Moon and Spica

StarDate: March 2, 2010

You are missing some Flash content that should appear here! Perhaps your browser cannot display it, or maybe it did not initialize correctly.

audio/mpeg icon

Spring is the time for planting -- from great fields of grain to flower beds in the front yard. But as spring approaches, a constellation that's associated with the harvest climbs to prominence. In fact, its brightest star huddles close to the Moon late tonight.

Spica is the brightest star of Virgo. It's a little to the lower left of the Moon as they rise in late evening, and even closer to the Moon at first light tomorrow.

In mythology, Virgo was often associated with the harvest. It represented a harvest goddess, or the daughter of a goddess. Spica was a stalk of wheat held in her hand.

Virgo was associated with the harvest because the Sun passed across the constellation during autumn, when farmers were reaping the crops they'd planted months earlier. At this time of year, though, the Sun is half-way around the sky, so it's nowhere near Virgo.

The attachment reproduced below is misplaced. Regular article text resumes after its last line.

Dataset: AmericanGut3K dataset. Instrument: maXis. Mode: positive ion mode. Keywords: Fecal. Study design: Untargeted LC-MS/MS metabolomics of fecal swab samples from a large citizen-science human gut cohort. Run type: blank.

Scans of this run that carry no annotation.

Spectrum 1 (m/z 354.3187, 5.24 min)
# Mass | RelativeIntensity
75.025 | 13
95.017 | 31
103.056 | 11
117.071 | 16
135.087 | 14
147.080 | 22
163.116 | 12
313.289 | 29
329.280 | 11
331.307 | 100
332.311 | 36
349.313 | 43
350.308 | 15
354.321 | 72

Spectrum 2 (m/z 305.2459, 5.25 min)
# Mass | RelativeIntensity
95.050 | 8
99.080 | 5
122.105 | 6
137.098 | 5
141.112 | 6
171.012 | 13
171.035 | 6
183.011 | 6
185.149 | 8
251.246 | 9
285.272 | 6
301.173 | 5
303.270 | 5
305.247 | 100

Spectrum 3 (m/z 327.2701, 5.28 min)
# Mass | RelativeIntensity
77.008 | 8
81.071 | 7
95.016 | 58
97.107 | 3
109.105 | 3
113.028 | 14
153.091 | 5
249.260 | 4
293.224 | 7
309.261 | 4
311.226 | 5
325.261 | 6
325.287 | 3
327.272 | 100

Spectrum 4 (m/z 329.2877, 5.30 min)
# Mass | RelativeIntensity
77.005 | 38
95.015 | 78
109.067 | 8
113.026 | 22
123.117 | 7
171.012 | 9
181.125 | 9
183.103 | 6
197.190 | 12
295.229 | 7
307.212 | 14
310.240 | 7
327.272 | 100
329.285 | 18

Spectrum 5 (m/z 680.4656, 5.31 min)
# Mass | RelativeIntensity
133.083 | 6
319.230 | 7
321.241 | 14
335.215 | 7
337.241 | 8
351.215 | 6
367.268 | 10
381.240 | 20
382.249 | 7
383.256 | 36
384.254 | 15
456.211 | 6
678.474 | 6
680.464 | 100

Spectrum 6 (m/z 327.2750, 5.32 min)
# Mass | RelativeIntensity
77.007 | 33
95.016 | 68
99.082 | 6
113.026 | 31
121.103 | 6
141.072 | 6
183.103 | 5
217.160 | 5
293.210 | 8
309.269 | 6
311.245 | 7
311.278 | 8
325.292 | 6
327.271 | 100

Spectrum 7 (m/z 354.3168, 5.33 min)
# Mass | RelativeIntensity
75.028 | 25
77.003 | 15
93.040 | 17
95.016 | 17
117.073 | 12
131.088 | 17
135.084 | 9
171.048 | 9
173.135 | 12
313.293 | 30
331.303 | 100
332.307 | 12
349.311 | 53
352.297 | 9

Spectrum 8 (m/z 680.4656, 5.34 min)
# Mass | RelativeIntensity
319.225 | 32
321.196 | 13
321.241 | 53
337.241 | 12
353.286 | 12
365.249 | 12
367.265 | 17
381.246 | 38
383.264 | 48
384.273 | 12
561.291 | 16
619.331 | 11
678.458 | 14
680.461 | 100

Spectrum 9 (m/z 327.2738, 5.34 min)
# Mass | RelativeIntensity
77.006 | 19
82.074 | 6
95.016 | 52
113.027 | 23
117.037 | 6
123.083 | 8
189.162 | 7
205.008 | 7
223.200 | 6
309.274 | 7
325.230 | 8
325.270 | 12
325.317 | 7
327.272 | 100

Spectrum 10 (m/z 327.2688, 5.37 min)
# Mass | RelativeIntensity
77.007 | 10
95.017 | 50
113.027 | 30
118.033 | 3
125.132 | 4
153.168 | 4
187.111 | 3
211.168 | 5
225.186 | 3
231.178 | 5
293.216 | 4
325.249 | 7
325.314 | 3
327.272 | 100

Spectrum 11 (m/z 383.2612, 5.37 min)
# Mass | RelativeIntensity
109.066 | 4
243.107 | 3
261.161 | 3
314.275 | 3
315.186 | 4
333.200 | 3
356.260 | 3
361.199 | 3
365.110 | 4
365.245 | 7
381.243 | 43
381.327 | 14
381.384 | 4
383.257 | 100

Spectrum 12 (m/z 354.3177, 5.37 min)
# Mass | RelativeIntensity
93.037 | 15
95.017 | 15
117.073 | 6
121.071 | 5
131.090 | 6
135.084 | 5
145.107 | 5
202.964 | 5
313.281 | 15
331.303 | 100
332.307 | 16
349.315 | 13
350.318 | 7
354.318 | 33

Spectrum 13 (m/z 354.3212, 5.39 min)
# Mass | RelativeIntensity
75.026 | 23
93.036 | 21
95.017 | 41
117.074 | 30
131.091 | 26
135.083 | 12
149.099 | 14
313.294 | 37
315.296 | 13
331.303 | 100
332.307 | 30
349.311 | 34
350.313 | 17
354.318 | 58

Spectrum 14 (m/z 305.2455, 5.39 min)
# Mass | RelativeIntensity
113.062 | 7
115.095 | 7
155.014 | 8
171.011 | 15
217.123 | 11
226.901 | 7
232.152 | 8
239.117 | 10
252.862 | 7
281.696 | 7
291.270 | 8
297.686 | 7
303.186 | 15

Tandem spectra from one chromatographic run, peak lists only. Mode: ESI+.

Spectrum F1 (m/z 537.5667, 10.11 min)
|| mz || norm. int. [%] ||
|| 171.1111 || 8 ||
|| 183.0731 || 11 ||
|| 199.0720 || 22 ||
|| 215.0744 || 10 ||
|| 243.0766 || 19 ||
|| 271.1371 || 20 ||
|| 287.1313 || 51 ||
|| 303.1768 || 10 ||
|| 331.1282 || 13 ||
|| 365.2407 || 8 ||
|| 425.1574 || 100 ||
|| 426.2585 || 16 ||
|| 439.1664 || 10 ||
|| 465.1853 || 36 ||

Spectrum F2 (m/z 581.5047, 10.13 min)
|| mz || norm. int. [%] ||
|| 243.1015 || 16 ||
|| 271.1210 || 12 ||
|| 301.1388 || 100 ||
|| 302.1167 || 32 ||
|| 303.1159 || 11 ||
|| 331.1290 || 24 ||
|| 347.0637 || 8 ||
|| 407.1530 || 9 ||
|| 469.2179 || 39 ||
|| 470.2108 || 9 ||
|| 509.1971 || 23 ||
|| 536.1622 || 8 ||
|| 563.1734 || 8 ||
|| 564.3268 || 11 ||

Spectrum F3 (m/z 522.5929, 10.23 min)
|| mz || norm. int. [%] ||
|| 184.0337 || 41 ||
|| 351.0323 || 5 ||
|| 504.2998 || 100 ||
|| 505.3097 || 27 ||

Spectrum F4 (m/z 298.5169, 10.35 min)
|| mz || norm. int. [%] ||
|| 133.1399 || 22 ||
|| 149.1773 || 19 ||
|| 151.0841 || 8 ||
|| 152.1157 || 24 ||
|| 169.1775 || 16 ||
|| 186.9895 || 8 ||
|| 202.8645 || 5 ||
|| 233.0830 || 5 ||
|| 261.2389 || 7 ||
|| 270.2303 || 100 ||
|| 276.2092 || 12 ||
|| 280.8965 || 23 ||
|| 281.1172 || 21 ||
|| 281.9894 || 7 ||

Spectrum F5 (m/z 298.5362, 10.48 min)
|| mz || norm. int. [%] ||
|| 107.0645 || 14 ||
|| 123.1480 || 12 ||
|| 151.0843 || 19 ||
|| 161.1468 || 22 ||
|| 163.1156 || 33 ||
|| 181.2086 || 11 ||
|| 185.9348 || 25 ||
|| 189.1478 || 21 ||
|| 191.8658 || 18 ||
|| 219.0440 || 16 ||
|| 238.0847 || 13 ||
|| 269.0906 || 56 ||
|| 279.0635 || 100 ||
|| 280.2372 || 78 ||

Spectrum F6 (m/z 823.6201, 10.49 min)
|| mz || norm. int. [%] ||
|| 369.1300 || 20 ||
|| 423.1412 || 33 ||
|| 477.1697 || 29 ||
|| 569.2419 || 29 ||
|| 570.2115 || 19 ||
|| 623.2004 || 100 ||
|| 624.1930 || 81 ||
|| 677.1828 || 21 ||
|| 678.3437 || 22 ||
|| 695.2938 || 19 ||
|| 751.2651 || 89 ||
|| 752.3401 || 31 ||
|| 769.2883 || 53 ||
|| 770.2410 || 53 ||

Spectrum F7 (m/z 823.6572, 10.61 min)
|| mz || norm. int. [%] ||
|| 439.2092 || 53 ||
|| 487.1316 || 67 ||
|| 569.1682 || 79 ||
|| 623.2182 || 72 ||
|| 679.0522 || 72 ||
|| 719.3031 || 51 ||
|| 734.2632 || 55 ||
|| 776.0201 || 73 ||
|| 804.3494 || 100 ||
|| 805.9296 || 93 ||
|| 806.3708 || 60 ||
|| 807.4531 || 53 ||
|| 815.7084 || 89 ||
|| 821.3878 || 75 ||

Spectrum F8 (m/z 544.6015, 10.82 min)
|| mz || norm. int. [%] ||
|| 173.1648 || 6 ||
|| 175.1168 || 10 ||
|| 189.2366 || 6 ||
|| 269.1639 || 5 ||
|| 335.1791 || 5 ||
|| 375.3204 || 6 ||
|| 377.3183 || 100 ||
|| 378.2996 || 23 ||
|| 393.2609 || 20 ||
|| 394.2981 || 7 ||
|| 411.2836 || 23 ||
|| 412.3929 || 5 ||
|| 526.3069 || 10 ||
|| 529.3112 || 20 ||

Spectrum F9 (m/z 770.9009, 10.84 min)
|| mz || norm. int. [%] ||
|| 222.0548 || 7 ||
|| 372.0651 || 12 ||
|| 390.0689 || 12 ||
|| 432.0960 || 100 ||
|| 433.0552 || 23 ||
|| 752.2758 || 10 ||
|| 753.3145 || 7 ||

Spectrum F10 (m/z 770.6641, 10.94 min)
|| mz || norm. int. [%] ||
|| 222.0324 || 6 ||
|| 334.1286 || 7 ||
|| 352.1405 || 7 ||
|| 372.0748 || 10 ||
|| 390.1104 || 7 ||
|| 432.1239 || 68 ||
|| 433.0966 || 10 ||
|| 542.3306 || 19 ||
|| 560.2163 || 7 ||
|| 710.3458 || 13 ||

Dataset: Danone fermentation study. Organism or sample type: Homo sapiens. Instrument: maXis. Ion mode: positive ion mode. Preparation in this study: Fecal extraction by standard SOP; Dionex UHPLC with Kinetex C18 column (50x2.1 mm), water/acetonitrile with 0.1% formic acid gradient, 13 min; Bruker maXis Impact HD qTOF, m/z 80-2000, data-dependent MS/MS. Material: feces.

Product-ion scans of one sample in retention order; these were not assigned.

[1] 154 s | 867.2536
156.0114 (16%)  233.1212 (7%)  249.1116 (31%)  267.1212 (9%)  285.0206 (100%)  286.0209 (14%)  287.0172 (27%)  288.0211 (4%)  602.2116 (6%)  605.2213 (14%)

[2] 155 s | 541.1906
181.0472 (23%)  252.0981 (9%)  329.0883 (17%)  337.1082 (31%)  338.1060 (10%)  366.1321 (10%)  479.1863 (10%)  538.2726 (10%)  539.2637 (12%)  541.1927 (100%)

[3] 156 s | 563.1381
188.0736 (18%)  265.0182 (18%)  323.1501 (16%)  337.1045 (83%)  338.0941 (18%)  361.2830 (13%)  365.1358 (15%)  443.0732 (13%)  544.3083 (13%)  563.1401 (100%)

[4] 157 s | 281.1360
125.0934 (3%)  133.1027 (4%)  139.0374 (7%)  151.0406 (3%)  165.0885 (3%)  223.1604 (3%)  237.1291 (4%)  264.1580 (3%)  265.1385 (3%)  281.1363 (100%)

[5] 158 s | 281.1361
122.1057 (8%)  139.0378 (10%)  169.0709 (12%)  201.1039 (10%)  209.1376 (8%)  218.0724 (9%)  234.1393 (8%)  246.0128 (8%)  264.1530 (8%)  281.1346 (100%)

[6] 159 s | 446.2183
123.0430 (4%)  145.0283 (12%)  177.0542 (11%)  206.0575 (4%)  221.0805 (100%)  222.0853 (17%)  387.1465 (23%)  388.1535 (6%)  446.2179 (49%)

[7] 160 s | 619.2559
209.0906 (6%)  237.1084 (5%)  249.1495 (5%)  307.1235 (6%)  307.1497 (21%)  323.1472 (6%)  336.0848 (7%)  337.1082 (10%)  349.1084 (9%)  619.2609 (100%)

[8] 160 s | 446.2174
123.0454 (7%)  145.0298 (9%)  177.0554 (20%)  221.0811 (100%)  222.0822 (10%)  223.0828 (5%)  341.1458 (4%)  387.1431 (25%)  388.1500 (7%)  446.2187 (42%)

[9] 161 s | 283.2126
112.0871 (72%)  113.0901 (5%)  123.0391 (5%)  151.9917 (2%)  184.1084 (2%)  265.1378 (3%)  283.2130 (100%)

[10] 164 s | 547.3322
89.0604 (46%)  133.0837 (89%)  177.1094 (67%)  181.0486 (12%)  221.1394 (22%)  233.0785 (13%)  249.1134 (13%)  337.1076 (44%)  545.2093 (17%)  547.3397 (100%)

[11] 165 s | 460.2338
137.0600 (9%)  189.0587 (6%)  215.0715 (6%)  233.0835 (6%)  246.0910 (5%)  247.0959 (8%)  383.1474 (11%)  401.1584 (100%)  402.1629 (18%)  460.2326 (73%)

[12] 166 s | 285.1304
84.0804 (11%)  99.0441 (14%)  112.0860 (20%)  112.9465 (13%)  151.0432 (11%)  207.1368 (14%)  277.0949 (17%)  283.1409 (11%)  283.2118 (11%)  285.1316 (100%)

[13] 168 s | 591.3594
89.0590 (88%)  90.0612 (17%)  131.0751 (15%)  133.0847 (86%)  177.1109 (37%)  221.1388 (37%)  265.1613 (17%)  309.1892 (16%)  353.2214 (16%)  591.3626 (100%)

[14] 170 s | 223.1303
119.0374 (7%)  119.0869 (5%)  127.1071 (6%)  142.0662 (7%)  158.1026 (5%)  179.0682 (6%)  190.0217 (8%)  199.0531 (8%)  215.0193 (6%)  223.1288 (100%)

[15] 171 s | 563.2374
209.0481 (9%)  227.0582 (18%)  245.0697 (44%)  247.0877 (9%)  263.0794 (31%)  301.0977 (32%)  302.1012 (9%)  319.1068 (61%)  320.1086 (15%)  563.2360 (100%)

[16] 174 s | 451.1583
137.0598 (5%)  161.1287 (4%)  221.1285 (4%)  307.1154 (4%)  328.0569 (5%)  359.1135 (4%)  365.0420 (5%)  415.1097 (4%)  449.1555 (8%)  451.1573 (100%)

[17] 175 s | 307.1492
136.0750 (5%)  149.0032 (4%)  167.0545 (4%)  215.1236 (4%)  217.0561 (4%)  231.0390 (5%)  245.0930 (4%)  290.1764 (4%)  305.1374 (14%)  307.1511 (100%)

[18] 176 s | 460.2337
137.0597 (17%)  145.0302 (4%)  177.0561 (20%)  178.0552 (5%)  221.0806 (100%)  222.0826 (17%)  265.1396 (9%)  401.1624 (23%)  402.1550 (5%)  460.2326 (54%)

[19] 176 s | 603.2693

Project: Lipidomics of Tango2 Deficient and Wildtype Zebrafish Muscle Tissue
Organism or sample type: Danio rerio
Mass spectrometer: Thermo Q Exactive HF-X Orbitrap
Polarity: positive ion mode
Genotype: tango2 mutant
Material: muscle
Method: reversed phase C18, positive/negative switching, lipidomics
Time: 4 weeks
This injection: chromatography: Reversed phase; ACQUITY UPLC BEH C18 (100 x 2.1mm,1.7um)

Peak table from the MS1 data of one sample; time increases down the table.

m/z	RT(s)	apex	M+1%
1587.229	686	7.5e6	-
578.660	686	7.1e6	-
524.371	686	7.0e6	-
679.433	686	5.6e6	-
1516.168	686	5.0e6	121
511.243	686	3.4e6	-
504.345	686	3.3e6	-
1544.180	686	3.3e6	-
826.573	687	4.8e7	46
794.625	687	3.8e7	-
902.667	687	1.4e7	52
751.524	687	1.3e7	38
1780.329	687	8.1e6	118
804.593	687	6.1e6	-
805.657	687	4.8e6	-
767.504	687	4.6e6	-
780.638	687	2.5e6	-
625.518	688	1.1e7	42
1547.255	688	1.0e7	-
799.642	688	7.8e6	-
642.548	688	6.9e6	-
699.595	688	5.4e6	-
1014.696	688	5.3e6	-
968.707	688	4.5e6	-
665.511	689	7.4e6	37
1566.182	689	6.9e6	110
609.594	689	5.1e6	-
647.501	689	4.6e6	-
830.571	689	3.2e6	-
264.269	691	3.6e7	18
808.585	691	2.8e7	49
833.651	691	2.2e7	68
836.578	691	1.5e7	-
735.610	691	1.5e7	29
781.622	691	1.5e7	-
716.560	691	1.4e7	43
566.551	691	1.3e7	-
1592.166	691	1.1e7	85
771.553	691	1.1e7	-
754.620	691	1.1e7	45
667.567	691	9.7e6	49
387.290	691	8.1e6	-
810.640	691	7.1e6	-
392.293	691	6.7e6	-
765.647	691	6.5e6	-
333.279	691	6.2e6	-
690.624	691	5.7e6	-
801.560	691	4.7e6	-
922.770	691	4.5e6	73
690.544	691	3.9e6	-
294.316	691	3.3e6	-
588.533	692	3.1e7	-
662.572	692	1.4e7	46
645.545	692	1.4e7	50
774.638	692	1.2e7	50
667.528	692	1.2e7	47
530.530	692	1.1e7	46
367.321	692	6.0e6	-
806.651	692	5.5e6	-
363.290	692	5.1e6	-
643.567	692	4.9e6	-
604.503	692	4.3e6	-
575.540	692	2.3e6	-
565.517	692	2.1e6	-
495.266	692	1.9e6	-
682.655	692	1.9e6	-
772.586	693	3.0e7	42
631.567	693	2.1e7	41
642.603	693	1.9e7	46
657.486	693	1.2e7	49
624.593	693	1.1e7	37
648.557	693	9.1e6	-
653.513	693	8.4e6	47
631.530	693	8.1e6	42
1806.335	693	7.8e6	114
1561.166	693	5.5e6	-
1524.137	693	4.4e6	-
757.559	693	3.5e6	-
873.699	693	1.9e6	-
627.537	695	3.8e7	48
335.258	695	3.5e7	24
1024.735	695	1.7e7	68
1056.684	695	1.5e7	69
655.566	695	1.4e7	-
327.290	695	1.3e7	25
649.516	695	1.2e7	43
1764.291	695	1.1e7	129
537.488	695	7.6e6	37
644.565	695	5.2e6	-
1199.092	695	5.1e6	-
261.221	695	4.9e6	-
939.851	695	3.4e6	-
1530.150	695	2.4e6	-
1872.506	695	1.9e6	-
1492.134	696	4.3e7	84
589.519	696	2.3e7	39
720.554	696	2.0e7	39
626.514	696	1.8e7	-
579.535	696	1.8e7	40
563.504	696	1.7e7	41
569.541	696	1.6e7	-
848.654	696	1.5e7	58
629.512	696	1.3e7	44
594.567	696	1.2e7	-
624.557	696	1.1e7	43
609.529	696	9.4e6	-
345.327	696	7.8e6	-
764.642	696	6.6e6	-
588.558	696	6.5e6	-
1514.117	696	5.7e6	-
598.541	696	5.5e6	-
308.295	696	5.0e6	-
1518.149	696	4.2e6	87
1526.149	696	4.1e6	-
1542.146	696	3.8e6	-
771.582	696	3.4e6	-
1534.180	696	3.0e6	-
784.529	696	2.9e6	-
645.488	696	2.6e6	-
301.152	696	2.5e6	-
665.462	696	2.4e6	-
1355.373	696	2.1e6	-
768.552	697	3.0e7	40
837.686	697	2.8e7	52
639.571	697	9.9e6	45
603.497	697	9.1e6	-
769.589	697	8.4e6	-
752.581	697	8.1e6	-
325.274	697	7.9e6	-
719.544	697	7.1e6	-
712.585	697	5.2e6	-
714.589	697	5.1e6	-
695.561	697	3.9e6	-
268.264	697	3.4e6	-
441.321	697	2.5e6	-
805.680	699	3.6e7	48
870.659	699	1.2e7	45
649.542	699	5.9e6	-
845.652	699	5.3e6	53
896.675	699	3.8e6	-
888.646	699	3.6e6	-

The Moon roughly follows the Sun's path across the sky, so it circles through Virgo's borders every month. It typically passes within a few degrees of Spica, and it can even pass directly in front of the star, blocking it from view. That won't happen this month -- the Moon will miss the bright star by a couple of degrees.

They will create a beautiful pairing, though, climbing into view by around 11 o'clock and keeping company as they sail across the southern sky during the early morning. They'll be in the southwest at first light, with Spica just to the upper left of the Moon.

Script by Damond Benningfield, Copyright 2010

For more skywatching tips, astronomy news, and much more, read StarDate magazine.

The one constant in the Universe: StarDate magazine


©2015 The University of Texas McDonald Observatory